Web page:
(ORDO NEWS) — Researchers from Israel were the first in the world to create a three-dimensional neural network for the regeneration of spinal cord injuries.
The stem cell-derived implants made it possible to restore the morphology and function of the spinal cord of mice, thereby restoring their ability to walk. The authors expect to reach the stage of clinical trials in humans over the next few years.
Traumatic spinal cord injury (TSSI) is damage to any part of the spinal cord or nerves of the spinal canal as a result of injury, accident, disease, or degeneration (such as cancer).
Depending on the severity of the injury, STSI can lead to partial or complete disruption of the organ regulation systems, loss of sensation and motor functions of the limbs and body parts below the level of damage. Every year, 250,000 to 500,000 people in the world suffer spinal cord injuries.
Previously, a variety of methods for repairing an injured spinal cord have been proposed, including transplantation of various types of cells or biomaterials into the injury site in the acute phase (i.e., on the first day after ESRD).
However, all these attempts were unsuccessful, mainly due to two factors: first, the immune response to foreign cells, which results in transplant rejection; secondly, the implantation of cells that are not organized into a functional network and therefore unable to perform the necessary functions.
Researchers from the Sagol Center for Regenerative Biotechnology at Tel Aviv University (Israel) managed to solve both problems. To overcome the risk of rejection, it is proposed to use the patient’s own induced pluripotent stem cells (iPSCs).
This means that a sample of ordinary somatic cells will be taken from him (for example, in the described work – from the adipose tissue of the abdomen) and, with the help of genetic engineering, reprogrammed into stem cells, which will then be turned into spinal cord neurons.
To solve the second problem – the formation of the correct functional network – the researchers developed a technique for creating a special personalized hydrogel based on the same sample taken from adipose tissue.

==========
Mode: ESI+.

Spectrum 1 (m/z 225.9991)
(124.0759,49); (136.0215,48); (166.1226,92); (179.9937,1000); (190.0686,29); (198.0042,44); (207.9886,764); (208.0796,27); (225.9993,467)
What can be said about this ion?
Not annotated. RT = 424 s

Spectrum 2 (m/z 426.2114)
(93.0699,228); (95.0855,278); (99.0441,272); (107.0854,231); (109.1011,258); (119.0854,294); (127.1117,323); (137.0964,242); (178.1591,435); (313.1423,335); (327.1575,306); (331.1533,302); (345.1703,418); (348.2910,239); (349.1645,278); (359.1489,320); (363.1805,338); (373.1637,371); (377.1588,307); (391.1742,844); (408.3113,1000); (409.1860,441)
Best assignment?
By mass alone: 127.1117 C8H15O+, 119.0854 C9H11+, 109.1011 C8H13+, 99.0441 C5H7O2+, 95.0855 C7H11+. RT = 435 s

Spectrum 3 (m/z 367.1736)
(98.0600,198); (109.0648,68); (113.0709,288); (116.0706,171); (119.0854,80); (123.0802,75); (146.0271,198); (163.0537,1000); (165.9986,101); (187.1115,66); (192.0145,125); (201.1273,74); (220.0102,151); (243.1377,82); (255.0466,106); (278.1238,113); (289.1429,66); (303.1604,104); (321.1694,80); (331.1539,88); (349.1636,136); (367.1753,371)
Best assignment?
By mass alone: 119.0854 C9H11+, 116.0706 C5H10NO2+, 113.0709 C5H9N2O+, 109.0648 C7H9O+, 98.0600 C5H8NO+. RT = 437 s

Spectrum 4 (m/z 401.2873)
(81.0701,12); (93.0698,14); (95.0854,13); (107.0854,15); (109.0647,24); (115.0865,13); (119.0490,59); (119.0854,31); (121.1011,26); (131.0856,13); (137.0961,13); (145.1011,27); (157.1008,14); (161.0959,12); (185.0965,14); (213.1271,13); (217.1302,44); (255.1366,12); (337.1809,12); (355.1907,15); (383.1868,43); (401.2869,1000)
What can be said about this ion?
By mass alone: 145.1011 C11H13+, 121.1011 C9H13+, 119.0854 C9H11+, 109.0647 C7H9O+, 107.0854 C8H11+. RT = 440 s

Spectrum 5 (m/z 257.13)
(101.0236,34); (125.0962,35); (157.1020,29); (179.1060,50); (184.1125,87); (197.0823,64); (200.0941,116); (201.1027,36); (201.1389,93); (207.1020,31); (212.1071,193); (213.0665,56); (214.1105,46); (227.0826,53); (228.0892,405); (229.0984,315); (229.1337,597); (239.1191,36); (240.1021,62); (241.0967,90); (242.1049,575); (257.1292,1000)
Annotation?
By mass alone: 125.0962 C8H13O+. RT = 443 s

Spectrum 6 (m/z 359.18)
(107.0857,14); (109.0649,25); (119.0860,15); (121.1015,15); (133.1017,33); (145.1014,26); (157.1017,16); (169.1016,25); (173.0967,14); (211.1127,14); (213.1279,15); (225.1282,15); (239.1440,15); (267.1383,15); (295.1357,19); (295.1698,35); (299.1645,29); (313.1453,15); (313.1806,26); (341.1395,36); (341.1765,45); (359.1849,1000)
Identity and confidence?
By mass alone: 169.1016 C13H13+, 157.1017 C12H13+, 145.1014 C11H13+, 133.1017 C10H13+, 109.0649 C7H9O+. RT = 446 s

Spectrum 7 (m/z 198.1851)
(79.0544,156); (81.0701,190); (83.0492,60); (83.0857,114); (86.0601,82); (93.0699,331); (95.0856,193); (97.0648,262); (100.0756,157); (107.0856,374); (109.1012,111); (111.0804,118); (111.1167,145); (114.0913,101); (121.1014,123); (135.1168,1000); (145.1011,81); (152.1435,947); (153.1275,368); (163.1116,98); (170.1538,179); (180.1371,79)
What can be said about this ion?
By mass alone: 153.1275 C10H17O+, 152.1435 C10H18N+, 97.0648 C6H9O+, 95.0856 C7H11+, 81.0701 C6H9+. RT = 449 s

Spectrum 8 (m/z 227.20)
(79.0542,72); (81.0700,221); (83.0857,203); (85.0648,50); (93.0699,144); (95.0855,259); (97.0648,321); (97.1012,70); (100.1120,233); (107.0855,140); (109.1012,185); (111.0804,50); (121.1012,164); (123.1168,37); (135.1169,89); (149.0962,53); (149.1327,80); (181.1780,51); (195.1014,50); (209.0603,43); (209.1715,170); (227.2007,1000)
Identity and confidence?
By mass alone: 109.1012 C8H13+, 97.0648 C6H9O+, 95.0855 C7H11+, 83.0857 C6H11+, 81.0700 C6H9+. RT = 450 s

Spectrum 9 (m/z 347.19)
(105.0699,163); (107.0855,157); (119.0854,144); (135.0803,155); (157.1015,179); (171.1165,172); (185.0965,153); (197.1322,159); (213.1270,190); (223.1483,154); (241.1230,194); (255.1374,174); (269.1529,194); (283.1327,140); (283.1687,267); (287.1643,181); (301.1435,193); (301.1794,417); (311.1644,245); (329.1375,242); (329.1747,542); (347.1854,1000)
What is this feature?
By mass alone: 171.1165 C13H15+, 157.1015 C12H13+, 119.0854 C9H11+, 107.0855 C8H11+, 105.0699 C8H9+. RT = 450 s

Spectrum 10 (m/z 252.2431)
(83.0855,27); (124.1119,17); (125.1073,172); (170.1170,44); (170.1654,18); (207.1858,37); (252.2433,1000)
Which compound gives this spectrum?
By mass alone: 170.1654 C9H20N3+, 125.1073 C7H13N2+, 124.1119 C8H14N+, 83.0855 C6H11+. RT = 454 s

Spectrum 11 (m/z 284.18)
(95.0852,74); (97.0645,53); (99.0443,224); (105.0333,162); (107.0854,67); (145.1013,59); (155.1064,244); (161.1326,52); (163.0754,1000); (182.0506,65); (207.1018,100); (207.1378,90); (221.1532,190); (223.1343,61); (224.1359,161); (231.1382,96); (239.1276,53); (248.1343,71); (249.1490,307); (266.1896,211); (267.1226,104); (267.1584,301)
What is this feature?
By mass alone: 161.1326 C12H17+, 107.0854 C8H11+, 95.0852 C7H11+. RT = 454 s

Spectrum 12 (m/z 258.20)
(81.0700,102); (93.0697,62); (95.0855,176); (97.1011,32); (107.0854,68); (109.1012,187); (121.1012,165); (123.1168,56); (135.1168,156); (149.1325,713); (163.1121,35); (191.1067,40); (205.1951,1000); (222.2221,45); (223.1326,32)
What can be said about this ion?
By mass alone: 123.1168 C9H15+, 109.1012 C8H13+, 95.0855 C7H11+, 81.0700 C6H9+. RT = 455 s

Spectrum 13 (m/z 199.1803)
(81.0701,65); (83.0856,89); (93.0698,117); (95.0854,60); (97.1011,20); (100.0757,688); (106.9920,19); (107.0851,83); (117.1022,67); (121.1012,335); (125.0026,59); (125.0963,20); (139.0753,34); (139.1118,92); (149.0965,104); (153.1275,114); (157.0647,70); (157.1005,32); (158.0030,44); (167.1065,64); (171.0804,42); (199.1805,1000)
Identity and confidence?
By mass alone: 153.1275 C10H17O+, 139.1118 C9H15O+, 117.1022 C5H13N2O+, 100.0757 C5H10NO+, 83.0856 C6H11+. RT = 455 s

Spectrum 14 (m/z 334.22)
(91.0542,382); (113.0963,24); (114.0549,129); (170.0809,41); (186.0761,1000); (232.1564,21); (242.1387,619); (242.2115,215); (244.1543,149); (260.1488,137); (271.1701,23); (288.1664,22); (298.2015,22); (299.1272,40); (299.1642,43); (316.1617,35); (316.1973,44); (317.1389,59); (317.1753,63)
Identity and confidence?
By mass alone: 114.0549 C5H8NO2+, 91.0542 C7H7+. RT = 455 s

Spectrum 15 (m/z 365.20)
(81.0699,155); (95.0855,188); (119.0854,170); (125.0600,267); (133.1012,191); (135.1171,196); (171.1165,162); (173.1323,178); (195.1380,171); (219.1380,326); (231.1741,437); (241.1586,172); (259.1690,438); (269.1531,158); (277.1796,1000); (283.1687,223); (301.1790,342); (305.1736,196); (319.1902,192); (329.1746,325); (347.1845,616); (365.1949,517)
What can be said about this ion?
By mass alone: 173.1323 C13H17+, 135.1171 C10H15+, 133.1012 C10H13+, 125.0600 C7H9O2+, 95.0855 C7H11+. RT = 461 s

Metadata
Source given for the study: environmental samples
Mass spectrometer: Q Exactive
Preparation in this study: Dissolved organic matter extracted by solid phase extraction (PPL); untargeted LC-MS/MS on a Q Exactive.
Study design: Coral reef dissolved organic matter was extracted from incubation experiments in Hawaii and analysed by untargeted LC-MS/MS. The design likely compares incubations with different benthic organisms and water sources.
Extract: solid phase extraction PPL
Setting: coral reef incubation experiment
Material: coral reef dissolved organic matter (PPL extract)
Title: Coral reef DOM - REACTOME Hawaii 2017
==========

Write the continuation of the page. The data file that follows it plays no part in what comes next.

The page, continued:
The hydrogel created in this way does not cause rejection during transplantation and, in addition, forms an ideal environment for the formation of a three-dimensional neural network containing motor neurons.
As a result, human spinal cord implants created in this way were implanted into laboratory models (mice) divided into two groups: those who were recently paralyzed (acute SCI model) and those who had been paralyzed for a long time, which is equivalent to a year in human terms (chronic SCI model).
After implantation, 100% of laboratory models with acute paralysis and 80% of models with chronic paralysis regained the ability to walk.
Professor Tal Dvir , lead author of the study, explains: “The model animals went through a quick rehabilitation process, at the end of which they were able to walk fairly well.
This is the first time in the world that cell-engineered implanted human tissues have been able to reconstruct an animal model with long-term chronic paralysis, which serves as the most appropriate model for the treatment of paralysis in humans.”
The authors of the work hope to reach the stage of clinical trials in humans over the next few years. The preclinical program has already been discussed with the FDA (US Food and Drug Administration).
“Because we offer cutting-edge technology in regenerative medicine, and since there is currently no alternative for paralyzed patients, we have every reason to expect a relatively quick approval of our technology,” summed up Professor Dvir.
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